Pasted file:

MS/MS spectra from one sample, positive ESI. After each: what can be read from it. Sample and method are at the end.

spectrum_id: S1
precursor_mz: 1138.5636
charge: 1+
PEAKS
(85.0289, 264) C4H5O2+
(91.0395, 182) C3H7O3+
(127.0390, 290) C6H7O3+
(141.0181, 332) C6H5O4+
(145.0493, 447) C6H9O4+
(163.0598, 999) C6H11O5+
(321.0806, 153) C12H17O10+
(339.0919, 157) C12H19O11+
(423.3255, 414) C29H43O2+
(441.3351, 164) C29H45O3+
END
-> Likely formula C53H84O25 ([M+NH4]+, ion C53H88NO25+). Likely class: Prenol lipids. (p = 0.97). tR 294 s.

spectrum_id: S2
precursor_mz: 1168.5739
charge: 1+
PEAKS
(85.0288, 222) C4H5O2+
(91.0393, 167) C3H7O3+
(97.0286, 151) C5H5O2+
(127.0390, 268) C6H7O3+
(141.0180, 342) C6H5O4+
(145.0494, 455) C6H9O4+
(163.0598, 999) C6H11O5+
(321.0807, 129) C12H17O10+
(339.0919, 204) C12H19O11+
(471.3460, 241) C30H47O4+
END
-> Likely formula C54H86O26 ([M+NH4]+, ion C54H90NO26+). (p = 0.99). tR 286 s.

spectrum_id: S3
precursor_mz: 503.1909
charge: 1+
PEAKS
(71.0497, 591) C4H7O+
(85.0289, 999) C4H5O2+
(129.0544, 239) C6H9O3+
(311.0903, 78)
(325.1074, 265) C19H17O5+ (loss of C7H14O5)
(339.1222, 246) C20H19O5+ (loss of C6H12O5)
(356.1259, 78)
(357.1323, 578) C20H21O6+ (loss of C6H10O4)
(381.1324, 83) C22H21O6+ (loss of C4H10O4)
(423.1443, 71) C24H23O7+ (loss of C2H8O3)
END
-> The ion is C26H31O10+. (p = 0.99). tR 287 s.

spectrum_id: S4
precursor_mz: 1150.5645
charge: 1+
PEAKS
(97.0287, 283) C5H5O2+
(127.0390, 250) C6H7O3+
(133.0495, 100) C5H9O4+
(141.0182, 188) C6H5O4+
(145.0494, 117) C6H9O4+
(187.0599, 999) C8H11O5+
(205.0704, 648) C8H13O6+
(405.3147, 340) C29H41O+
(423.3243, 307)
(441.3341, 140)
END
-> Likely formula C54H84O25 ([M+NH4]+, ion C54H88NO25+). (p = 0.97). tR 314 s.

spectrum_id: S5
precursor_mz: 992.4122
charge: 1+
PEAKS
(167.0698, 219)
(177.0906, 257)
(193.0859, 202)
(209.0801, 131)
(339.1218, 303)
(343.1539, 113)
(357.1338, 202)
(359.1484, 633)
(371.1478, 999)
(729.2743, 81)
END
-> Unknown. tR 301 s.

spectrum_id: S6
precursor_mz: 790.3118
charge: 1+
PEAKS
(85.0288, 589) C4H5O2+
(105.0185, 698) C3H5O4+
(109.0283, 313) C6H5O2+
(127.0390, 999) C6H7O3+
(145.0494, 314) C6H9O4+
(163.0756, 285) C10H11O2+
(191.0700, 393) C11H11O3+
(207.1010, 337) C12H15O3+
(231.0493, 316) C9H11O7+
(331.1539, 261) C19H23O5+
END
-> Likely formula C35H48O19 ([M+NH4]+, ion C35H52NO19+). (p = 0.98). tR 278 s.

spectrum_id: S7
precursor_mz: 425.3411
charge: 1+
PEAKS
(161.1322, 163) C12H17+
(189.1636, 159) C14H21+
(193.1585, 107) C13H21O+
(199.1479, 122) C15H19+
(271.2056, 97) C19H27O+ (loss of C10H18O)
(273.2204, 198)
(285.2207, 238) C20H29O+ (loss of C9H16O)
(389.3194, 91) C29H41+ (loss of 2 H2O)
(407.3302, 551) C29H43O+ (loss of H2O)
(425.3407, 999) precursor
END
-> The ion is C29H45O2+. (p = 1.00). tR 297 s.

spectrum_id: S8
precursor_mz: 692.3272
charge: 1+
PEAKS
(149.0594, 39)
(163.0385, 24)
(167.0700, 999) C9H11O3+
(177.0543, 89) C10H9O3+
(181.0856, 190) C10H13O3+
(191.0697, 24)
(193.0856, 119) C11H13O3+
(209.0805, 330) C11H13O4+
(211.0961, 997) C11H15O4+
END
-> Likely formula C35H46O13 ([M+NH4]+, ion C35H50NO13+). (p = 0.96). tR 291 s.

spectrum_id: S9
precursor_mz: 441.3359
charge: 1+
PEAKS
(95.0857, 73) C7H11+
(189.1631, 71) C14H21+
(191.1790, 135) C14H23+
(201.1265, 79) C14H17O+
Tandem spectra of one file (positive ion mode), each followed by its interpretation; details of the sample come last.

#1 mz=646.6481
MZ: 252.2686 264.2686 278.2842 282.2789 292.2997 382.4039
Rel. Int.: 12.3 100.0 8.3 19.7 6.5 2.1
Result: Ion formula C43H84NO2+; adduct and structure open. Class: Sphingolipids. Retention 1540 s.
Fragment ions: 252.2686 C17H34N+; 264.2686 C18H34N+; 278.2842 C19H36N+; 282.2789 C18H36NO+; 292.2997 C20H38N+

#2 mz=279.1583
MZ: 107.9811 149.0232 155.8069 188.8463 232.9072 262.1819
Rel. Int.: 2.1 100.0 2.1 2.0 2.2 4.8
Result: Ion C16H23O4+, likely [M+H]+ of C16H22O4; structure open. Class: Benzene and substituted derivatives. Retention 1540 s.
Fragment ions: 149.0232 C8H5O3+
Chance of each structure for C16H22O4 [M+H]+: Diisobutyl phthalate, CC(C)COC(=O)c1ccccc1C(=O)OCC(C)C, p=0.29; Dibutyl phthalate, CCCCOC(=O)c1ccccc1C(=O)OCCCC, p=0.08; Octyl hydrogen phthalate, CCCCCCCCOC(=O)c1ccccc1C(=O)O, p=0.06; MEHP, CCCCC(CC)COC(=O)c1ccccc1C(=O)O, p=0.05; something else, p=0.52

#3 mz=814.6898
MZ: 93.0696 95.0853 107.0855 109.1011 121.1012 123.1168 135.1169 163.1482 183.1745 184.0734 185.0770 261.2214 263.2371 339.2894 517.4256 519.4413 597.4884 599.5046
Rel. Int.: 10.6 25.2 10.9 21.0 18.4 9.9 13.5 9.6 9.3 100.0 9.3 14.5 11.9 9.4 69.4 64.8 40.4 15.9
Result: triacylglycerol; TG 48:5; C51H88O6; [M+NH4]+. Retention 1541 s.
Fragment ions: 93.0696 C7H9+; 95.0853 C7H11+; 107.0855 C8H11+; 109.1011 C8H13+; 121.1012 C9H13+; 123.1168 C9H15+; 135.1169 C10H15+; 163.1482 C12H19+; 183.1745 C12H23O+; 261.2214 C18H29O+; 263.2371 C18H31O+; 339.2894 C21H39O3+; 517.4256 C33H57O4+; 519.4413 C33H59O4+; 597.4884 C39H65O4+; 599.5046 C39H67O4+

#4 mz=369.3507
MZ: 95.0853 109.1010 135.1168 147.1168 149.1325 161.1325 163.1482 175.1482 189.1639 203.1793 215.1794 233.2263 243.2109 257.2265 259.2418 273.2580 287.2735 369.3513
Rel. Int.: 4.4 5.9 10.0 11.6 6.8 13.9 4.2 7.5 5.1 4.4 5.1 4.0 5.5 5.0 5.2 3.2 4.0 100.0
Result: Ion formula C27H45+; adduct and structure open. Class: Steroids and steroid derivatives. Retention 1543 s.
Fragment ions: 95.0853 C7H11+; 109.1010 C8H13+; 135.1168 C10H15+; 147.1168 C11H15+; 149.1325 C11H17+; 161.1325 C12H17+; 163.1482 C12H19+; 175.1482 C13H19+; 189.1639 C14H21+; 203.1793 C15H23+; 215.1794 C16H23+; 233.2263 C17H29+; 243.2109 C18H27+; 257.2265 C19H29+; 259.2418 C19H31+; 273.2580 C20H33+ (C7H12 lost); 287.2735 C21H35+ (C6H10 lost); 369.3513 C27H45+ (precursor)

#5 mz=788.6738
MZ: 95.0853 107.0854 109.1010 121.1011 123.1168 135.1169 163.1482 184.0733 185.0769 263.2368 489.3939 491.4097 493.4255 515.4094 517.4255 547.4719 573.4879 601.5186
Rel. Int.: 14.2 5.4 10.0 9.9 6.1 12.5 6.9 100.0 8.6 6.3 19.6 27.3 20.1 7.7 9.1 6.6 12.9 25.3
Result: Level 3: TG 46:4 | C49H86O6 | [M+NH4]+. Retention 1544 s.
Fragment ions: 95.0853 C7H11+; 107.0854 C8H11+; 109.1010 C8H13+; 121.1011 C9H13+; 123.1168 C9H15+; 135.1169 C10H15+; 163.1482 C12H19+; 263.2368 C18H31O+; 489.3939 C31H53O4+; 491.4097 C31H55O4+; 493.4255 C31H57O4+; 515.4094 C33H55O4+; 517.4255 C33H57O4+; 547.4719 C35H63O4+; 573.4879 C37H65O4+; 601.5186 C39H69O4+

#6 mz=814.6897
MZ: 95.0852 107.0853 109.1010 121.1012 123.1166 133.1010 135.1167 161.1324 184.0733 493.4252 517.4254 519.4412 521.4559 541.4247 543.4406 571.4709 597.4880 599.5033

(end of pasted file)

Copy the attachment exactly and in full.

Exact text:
MS/MS spectra from one sample, positive ESI. After each: what can be read from it. Sample and method are at the end.

spectrum_id: S1
precursor_mz: 1138.5636
charge: 1+
PEAKS
(85.0289, 264) C4H5O2+
(91.0395, 182) C3H7O3+
(127.0390, 290) C6H7O3+
(141.0181, 332) C6H5O4+
(145.0493, 447) C6H9O4+
(163.0598, 999) C6H11O5+
(321.0806, 153) C12H17O10+
(339.0919, 157) C12H19O11+
(423.3255, 414) C29H43O2+
(441.3351, 164) C29H45O3+
END
-> Likely formula C53H84O25 ([M+NH4]+, ion C53H88NO25+). Likely class: Prenol lipids. (p = 0.97). tR 294 s.

spectrum_id: S2
precursor_mz: 1168.5739
charge: 1+
PEAKS
(85.0288, 222) C4H5O2+
(91.0393, 167) C3H7O3+
(97.0286, 151) C5H5O2+
(127.0390, 268) C6H7O3+
(141.0180, 342) C6H5O4+
(145.0494, 455) C6H9O4+
(163.0598, 999) C6H11O5+
(321.0807, 129) C12H17O10+
(339.0919, 204) C12H19O11+
(471.3460, 241) C30H47O4+
END
-> Likely formula C54H86O26 ([M+NH4]+, ion C54H90NO26+). (p = 0.99). tR 286 s.

spectrum_id: S3
precursor_mz: 503.1909
charge: 1+
PEAKS
(71.0497, 591) C4H7O+
(85.0289, 999) C4H5O2+
(129.0544, 239) C6H9O3+
(311.0903, 78)
(325.1074, 265) C19H17O5+ (loss of C7H14O5)
(339.1222, 246) C20H19O5+ (loss of C6H12O5)
(356.1259, 78)
(357.1323, 578) C20H21O6+ (loss of C6H10O4)
(381.1324, 83) C22H21O6+ (loss of C4H10O4)
(423.1443, 71) C24H23O7+ (loss of C2H8O3)
END
-> The ion is C26H31O10+. (p = 0.99). tR 287 s.

spectrum_id: S4
precursor_mz: 1150.5645
charge: 1+
PEAKS
(97.0287, 283) C5H5O2+
(127.0390, 250) C6H7O3+
(133.0495, 100) C5H9O4+
(141.0182, 188) C6H5O4+
(145.0494, 117) C6H9O4+
(187.0599, 999) C8H11O5+
(205.0704, 648) C8H13O6+
(405.3147, 340) C29H41O+
(423.3243, 307)
(441.3341, 140)
END
-> Likely formula C54H84O25 ([M+NH4]+, ion C54H88NO25+). (p = 0.97). tR 314 s.

spectrum_id: S5
precursor_mz: 992.4122
charge: 1+
PEAKS
(167.0698, 219)
(177.0906, 257)
(193.0859, 202)
(209.0801, 131)
(339.1218, 303)
(343.1539, 113)
(357.1338, 202)
(359.1484, 633)
(371.1478, 999)
(729.2743, 81)
END
-> Unknown. tR 301 s.

spectrum_id: S6
precursor_mz: 790.3118
charge: 1+
PEAKS
(85.0288, 589) C4H5O2+
(105.0185, 698) C3H5O4+
(109.0283, 313) C6H5O2+
(127.0390, 999) C6H7O3+
(145.0494, 314) C6H9O4+
(163.0756, 285) C10H11O2+
(191.0700, 393) C11H11O3+
(207.1010, 337) C12H15O3+
(231.0493, 316) C9H11O7+
(331.1539, 261) C19H23O5+
END
-> Likely formula C35H48O19 ([M+NH4]+, ion C35H52NO19+). (p = 0.98). tR 278 s.

spectrum_id: S7
precursor_mz: 425.3411
charge: 1+
PEAKS
(161.1322, 163) C12H17+
(189.1636, 159) C14H21+
(193.1585, 107) C13H21O+
(199.1479, 122) C15H19+
(271.2056, 97) C19H27O+ (loss of C10H18O)
(273.2204, 198)
(285.2207, 238) C20H29O+ (loss of C9H16O)
(389.3194, 91) C29H41+ (loss of 2 H2O)
(407.3302, 551) C29H43O+ (loss of H2O)
(425.3407, 999) precursor
END
-> The ion is C29H45O2+. (p = 1.00). tR 297 s.

spectrum_id: S8
precursor_mz: 692.3272
charge: 1+
PEAKS
(149.0594, 39)
(163.0385, 24)
(167.0700, 999) C9H11O3+
(177.0543, 89) C10H9O3+
(181.0856, 190) C10H13O3+
(191.0697, 24)
(193.0856, 119) C11H13O3+
(209.0805, 330) C11H13O4+
(211.0961, 997) C11H15O4+
END
-> Likely formula C35H46O13 ([M+NH4]+, ion C35H50NO13+). (p = 0.96). tR 291 s.

spectrum_id: S9
precursor_mz: 441.3359
charge: 1+
PEAKS
(95.0857, 73) C7H11+
(189.1631, 71) C14H21+
(191.1790, 135) C14H23+
(201.1265, 79) C14H17O+
Tandem spectra of one file (positive ion mode), each followed by its interpretation; details of the sample come last.

#1 mz=646.6481
MZ: 252.2686 264.2686 278.2842 282.2789 292.2997 382.4039
Rel. Int.: 12.3 100.0 8.3 19.7 6.5 2.1
Result: Ion formula C43H84NO2+; adduct and structure open. Class: Sphingolipids. Retention 1540 s.
Fragment ions: 252.2686 C17H34N+; 264.2686 C18H34N+; 278.2842 C19H36N+; 282.2789 C18H36NO+; 292.2997 C20H38N+

#2 mz=279.1583
MZ: 107.9811 149.0232 155.8069 188.8463 232.9072 262.1819
Rel. Int.: 2.1 100.0 2.1 2.0 2.2 4.8
Result: Ion C16H23O4+, likely [M+H]+ of C16H22O4; structure open. Class: Benzene and substituted derivatives. Retention 1540 s.
Fragment ions: 149.0232 C8H5O3+
Chance of each structure for C16H22O4 [M+H]+: Diisobutyl phthalate, CC(C)COC(=O)c1ccccc1C(=O)OCC(C)C, p=0.29; Dibutyl phthalate, CCCCOC(=O)c1ccccc1C(=O)OCCCC, p=0.08; Octyl hydrogen phthalate, CCCCCCCCOC(=O)c1ccccc1C(=O)O, p=0.06; MEHP, CCCCC(CC)COC(=O)c1ccccc1C(=O)O, p=0.05; something else, p=0.52

#3 mz=814.6898
MZ: 93.0696 95.0853 107.0855 109.1011 121.1012 123.1168 135.1169 163.1482 183.1745 184.0734 185.0770 261.2214 263.2371 339.2894 517.4256 519.4413 597.4884 599.5046
Rel. Int.: 10.6 25.2 10.9 21.0 18.4 9.9 13.5 9.6 9.3 100.0 9.3 14.5 11.9 9.4 69.4 64.8 40.4 15.9
Result: triacylglycerol; TG 48:5; C51H88O6; [M+NH4]+. Retention 1541 s.
Fragment ions: 93.0696 C7H9+; 95.0853 C7H11+; 107.0855 C8H11+; 109.1011 C8H13+; 121.1012 C9H13+; 123.1168 C9H15+; 135.1169 C10H15+; 163.1482 C12H19+; 183.1745 C12H23O+; 261.2214 C18H29O+; 263.2371 C18H31O+; 339.2894 C21H39O3+; 517.4256 C33H57O4+; 519.4413 C33H59O4+; 597.4884 C39H65O4+; 599.5046 C39H67O4+

#4 mz=369.3507
MZ: 95.0853 109.1010 135.1168 147.1168 149.1325 161.1325 163.1482 175.1482 189.1639 203.1793 215.1794 233.2263 243.2109 257.2265 259.2418 273.2580 287.2735 369.3513
Rel. Int.: 4.4 5.9 10.0 11.6 6.8 13.9 4.2 7.5 5.1 4.4 5.1 4.0 5.5 5.0 5.2 3.2 4.0 100.0
Result: Ion formula C27H45+; adduct and structure open. Class: Steroids and steroid derivatives. Retention 1543 s.
Fragment ions: 95.0853 C7H11+; 109.1010 C8H13+; 135.1168 C10H15+; 147.1168 C11H15+; 149.1325 C11H17+; 161.1325 C12H17+; 163.1482 C12H19+; 175.1482 C13H19+; 189.1639 C14H21+; 203.1793 C15H23+; 215.1794 C16H23+; 233.2263 C17H29+; 243.2109 C18H27+; 257.2265 C19H29+; 259.2418 C19H31+; 273.2580 C20H33+ (C7H12 lost); 287.2735 C21H35+ (C6H10 lost); 369.3513 C27H45+ (precursor)

#5 mz=788.6738
MZ: 95.0853 107.0854 109.1010 121.1011 123.1168 135.1169 163.1482 184.0733 185.0769 263.2368 489.3939 491.4097 493.4255 515.4094 517.4255 547.4719 573.4879 601.5186
Rel. Int.: 14.2 5.4 10.0 9.9 6.1 12.5 6.9 100.0 8.6 6.3 19.6 27.3 20.1 7.7 9.1 6.6 12.9 25.3
Result: Level 3: TG 46:4 | C49H86O6 | [M+NH4]+. Retention 1544 s.
Fragment ions: 95.0853 C7H11+; 107.0854 C8H11+; 109.1010 C8H13+; 121.1011 C9H13+; 123.1168 C9H15+; 135.1169 C10H15+; 163.1482 C12H19+; 263.2368 C18H31O+; 489.3939 C31H53O4+; 491.4097 C31H55O4+; 493.4255 C31H57O4+; 515.4094 C33H55O4+; 517.4255 C33H57O4+; 547.4719 C35H63O4+; 573.4879 C37H65O4+; 601.5186 C39H69O4+

#6 mz=814.6897
MZ: 95.0852 107.0853 109.1010 121.1012 123.1166 133.1010 135.1167 161.1324 184.0733 493.4252 517.4254 519.4412 521.4559 541.4247 543.4406 571.4709 597.4880 599.5033